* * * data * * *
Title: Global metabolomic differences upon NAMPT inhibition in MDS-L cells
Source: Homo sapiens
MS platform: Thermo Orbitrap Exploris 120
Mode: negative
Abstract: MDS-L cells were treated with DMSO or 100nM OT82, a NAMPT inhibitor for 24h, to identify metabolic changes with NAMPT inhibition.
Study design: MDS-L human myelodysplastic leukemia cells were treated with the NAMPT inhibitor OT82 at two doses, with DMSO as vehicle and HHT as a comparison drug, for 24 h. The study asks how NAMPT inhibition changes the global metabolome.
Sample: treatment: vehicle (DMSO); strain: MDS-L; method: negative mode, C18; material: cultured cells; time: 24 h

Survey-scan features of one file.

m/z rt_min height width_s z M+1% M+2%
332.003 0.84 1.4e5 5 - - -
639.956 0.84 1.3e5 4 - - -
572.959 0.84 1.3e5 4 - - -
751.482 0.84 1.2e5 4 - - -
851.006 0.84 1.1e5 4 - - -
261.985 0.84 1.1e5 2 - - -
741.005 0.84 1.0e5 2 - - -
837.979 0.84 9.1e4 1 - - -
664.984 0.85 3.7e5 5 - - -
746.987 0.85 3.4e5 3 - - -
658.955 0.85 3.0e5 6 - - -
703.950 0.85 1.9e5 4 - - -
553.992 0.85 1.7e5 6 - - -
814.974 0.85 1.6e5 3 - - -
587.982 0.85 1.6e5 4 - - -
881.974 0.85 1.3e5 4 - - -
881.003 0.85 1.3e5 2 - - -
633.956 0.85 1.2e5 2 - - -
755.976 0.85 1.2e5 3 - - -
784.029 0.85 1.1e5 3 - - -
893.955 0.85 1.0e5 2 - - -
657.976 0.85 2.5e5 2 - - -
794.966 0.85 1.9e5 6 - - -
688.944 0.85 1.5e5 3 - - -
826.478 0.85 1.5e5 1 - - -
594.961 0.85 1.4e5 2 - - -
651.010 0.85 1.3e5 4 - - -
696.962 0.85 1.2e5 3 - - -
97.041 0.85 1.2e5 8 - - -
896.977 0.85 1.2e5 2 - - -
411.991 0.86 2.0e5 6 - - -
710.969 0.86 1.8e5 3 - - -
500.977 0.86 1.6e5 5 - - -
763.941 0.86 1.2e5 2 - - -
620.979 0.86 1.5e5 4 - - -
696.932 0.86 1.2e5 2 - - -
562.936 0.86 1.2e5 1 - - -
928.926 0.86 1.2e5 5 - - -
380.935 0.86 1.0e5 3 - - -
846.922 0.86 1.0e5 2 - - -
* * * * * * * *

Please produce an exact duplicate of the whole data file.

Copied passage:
Title: Global metabolomic differences upon NAMPT inhibition in MDS-L cells
Source: Homo sapiens
MS platform: Thermo Orbitrap Exploris 120
Mode: negative
Abstract: MDS-L cells were treated with DMSO or 100nM OT82, a NAMPT inhibitor for 24h, to identify metabolic changes with NAMPT inhibition.
Study design: MDS-L human myelodysplastic leukemia cells were treated with the NAMPT inhibitor OT82 at two doses, with DMSO as vehicle and HHT as a comparison drug, for 24 h. The study asks how NAMPT inhibition changes the global metabolome.
Sample: treatment: vehicle (DMSO); strain: MDS-L; method: negative mode, C18; material: cultured cells; time: 24 h

Survey-scan features of one file.

m/z rt_min height width_s z M+1% M+2%
332.003 0.84 1.4e5 5 - - -
639.956 0.84 1.3e5 4 - - -
572.959 0.84 1.3e5 4 - - -
751.482 0.84 1.2e5 4 - - -
851.006 0.84 1.1e5 4 - - -
261.985 0.84 1.1e5 2 - - -
741.005 0.84 1.0e5 2 - - -
837.979 0.84 9.1e4 1 - - -
664.984 0.85 3.7e5 5 - - -
746.987 0.85 3.4e5 3 - - -
658.955 0.85 3.0e5 6 - - -
703.950 0.85 1.9e5 4 - - -
553.992 0.85 1.7e5 6 - - -
814.974 0.85 1.6e5 3 - - -
587.982 0.85 1.6e5 4 - - -
881.974 0.85 1.3e5 4 - - -
881.003 0.85 1.3e5 2 - - -
633.956 0.85 1.2e5 2 - - -
755.976 0.85 1.2e5 3 - - -
784.029 0.85 1.1e5 3 - - -
893.955 0.85 1.0e5 2 - - -
657.976 0.85 2.5e5 2 - - -
794.966 0.85 1.9e5 6 - - -
688.944 0.85 1.5e5 3 - - -
826.478 0.85 1.5e5 1 - - -
594.961 0.85 1.4e5 2 - - -
651.010 0.85 1.3e5 4 - - -
696.962 0.85 1.2e5 3 - - -
97.041 0.85 1.2e5 8 - - -
896.977 0.85 1.2e5 2 - - -
411.991 0.86 2.0e5 6 - - -
710.969 0.86 1.8e5 3 - - -
500.977 0.86 1.6e5 5 - - -
763.941 0.86 1.2e5 2 - - -
620.979 0.86 1.5e5 4 - - -
696.932 0.86 1.2e5 2 - - -
562.936 0.86 1.2e5 1 - - -
928.926 0.86 1.2e5 5 - - -
380.935 0.86 1.0e5 3 - - -
846.922 0.86 1.0e5 2 - - -